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August 8, 2018

On Tuesday, Michigan Democrats selected former Democratic state Senate leader Gretchen Whitmer as their nominee for governor, but they also renominated Sen. Debbie Stabenow, picked Joyce Benson for secretary of state, and chose Dana Nessel for attorney general. Which means that every Democratic nominee for statewide office is a woman. Benson is a lawyer and former dean of Wayne State University Law School, and Nessel is a criminal defense attorney perhaps most famous this year for this campaign ad:

"This is a rare year in which it's a plus to be a woman in politics," tweeted Amy Sullivan, journalist and Michigan native, and Whitmer, Benson, and Nessel "are tailor-made for it." Michigan's governorship is a top target for Democrats in November. But the voters, of course, will decide. Peter Weber

4:25 p.m.

A California woman forced to abandon her dog in the Camp Fire came back almost a month later to find he had survived and was waiting for her the whole time.

Andrea Gaylord's two dogs, Madison and Miguel, were left behind when residents of Paradise received an evacuation order since she wasn't able to retrieve them as the fire spread; the K9 Paw Print Rescue group writes that she "hoped and prayed" they would be okay. A volunteer was able to find Miguel, and another left food and water out for Madison, CNN reports.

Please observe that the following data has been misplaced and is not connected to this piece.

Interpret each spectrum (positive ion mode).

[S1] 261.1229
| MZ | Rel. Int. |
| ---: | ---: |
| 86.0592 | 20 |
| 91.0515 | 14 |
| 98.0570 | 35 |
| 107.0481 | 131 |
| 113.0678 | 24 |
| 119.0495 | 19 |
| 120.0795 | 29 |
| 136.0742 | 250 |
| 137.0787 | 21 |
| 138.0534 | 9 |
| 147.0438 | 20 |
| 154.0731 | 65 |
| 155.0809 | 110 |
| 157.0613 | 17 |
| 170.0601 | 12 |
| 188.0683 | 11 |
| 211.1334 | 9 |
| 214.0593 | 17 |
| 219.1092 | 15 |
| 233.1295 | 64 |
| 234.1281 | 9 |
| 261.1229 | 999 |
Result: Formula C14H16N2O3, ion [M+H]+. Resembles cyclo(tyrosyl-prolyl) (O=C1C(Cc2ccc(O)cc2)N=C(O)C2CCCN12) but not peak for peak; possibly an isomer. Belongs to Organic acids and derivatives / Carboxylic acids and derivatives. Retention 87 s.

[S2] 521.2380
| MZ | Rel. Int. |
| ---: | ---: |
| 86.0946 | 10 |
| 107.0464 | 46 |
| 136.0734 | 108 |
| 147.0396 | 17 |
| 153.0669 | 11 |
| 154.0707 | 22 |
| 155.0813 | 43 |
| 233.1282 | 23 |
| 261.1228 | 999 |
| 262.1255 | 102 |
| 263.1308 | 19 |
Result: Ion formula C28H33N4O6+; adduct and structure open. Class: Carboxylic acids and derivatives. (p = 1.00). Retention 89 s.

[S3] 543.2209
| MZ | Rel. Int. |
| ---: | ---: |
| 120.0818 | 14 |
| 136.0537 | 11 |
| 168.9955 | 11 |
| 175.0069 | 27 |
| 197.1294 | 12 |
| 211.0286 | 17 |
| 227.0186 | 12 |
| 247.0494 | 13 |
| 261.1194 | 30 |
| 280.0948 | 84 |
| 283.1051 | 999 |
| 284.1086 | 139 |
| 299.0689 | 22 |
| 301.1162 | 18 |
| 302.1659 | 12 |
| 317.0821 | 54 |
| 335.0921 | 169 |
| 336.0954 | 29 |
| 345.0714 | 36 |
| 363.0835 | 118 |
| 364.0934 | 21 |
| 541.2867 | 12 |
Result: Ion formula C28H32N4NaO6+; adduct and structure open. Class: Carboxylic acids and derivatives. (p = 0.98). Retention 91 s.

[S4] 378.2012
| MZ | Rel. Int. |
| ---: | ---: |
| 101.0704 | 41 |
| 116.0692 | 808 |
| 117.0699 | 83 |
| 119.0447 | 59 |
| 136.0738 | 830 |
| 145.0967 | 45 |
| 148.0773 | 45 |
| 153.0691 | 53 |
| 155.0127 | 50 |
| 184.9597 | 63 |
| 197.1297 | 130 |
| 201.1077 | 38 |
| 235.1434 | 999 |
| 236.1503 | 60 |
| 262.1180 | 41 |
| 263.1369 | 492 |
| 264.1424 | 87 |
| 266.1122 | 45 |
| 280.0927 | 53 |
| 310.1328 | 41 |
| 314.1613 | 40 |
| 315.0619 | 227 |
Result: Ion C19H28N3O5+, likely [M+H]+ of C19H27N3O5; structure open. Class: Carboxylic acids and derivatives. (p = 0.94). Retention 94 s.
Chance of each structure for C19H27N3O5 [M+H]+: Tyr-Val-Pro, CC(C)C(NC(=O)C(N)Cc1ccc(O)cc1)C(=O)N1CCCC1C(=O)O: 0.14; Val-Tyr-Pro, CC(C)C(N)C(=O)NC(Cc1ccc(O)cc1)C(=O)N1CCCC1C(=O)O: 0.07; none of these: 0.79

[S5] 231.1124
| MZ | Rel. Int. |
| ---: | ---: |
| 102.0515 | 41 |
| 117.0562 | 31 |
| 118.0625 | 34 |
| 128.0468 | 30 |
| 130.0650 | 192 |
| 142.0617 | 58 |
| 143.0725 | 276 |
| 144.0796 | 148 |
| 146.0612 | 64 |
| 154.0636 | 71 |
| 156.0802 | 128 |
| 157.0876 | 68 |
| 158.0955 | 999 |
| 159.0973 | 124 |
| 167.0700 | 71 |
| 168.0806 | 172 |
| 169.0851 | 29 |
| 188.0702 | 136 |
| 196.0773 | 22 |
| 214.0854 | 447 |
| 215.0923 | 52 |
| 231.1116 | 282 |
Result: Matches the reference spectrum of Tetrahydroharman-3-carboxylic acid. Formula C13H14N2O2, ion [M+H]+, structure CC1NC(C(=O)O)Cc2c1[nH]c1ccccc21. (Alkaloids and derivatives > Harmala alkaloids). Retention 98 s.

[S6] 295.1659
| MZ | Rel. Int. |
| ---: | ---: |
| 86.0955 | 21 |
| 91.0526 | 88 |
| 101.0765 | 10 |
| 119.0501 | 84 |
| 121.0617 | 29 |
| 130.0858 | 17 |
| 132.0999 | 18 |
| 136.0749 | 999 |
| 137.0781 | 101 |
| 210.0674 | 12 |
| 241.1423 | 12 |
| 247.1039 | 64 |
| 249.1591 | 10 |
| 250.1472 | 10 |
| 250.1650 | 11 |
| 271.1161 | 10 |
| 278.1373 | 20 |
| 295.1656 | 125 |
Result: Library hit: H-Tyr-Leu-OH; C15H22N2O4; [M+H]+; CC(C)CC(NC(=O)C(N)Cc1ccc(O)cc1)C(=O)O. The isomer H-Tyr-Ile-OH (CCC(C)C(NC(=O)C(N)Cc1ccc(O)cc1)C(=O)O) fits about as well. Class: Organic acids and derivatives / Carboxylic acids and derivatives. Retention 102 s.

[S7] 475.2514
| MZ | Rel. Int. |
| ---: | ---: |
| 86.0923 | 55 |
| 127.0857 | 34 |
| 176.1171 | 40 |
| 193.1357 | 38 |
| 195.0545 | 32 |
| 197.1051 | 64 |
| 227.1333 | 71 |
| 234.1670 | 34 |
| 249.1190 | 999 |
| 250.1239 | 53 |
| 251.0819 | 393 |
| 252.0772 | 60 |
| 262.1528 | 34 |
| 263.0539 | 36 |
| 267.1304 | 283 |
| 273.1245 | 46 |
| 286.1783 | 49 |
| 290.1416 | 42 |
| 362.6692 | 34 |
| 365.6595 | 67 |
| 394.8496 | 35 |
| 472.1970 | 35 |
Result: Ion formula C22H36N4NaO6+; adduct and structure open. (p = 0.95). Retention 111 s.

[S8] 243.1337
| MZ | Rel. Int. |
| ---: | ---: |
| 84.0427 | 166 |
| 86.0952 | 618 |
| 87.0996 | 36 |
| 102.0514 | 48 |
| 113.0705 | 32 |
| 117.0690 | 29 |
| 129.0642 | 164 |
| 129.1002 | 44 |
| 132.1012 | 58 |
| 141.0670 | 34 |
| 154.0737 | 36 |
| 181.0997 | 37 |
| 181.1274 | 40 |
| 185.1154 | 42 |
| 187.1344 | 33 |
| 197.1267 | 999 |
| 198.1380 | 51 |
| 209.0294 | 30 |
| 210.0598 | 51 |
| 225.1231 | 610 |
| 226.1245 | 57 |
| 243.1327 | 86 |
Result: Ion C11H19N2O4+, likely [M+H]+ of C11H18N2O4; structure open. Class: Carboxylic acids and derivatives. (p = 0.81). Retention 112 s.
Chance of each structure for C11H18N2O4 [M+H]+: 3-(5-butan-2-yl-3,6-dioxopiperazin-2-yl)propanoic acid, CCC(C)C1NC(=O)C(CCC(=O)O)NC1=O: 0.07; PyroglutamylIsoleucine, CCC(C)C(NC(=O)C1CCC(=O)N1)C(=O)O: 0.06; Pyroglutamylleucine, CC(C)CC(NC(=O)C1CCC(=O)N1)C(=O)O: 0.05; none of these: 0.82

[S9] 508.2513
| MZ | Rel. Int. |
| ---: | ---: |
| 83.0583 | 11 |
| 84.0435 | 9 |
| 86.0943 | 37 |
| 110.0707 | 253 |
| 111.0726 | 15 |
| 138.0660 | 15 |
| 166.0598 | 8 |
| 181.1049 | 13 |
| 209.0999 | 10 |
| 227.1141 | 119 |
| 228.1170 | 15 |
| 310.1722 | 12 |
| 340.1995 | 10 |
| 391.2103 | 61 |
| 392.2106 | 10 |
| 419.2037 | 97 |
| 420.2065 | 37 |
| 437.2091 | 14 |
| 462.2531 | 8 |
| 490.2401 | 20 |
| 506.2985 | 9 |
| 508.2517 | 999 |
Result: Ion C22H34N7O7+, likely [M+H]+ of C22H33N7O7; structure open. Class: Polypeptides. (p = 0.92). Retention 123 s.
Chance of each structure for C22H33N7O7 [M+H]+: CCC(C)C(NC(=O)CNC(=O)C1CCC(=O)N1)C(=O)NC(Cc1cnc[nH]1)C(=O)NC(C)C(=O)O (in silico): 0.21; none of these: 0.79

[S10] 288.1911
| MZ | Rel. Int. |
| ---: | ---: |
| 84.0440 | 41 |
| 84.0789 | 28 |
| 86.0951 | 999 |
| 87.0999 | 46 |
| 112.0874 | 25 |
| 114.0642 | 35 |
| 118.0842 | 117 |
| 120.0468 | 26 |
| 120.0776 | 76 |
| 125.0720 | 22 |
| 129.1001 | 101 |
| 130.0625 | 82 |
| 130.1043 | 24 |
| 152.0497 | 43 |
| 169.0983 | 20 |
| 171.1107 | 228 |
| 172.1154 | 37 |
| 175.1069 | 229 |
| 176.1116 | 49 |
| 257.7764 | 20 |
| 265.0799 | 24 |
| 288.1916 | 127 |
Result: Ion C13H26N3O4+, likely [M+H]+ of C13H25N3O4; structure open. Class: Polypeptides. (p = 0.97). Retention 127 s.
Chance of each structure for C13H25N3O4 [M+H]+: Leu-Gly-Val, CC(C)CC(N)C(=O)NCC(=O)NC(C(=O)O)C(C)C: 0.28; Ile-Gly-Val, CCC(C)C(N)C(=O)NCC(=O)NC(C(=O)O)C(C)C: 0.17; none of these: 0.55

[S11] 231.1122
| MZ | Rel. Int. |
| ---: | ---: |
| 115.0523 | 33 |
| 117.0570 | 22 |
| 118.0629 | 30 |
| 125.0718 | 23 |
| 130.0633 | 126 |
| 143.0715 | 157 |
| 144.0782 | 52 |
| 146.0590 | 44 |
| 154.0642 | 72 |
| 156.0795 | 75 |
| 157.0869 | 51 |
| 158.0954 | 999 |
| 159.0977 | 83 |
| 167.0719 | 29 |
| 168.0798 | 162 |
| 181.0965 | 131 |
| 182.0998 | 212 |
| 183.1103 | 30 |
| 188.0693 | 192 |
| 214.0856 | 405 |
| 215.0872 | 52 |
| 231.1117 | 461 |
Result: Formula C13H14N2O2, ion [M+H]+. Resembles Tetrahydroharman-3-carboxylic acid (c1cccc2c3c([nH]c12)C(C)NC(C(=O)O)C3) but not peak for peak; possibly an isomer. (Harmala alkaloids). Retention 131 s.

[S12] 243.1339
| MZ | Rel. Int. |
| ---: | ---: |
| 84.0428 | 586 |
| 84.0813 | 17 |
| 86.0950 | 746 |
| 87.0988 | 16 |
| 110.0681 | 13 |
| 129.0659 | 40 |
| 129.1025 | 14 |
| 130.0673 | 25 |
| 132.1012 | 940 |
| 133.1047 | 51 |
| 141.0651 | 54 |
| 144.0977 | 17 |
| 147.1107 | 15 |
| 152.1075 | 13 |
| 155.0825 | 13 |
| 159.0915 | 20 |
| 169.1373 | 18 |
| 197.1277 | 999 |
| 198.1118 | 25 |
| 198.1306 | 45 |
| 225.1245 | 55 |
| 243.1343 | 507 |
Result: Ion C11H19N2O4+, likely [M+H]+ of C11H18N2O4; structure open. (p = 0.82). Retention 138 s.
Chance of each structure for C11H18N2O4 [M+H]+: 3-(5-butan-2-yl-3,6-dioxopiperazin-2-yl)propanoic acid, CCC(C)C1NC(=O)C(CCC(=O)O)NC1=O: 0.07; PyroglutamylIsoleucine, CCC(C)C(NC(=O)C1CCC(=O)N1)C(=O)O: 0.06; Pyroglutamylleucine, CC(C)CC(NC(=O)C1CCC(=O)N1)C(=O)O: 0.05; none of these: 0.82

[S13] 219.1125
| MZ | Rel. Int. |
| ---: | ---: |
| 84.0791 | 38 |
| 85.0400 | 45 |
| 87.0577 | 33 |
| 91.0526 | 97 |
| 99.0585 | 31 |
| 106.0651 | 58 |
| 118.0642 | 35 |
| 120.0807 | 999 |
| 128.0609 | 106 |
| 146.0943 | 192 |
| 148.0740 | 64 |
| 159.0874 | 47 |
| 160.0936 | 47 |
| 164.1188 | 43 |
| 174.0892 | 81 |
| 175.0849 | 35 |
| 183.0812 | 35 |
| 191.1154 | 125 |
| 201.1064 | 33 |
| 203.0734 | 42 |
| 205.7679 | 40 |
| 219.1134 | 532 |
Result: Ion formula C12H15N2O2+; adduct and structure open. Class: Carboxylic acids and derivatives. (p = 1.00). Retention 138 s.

Gaylord was naturally anxious to return home, and when she was finally allowed to do so this week, she found Madison sitting right there on the property weeks later, even as the home had been completely destroyed, reports USA Today. "Imagine the loyalty of hanging in in the worst of circumstances and being here waiting," Gaylord said. "It was so emotional." Brendan Morrow

3:38 p.m.

Accused Russian spy Maria Butina may be about to plead guilty.

Butina's attorneys on Monday filed a request for her to withdraw her previous plea of not guilty, The Washington Post reports. CNN writes that she looks to have reached a plea deal with the Justice Department, although any further details, including what she would be pleading guilty to, are currently unclear.

Five months ago, Butina was arrested and charged with one count of conspiracy and one of acting as an agent to a foreign government. She has been accused of spending years attempting to influence American policy by forging relationships with prominent conservatives, including with the National Rifle Association, while keeping in contact with Russians, per CNN. Butina's lawyers have argued that she was simply interested in improving Russia's relationship with the United States, The Associated Press reports. Her arrest was not a part of Special Counsel Robert Mueller's investigation into Russian interference in the 2016 election.

However, The New York Times reports that any plea deal would likely require cooperation with ongoing investigations, leaving open the possibility that she could provide them with some key information. Brendan Morrow

2:37 p.m.

Ready to start off your week being utterly repulsed at the sight of a new live-action Sonic the Hedgehog?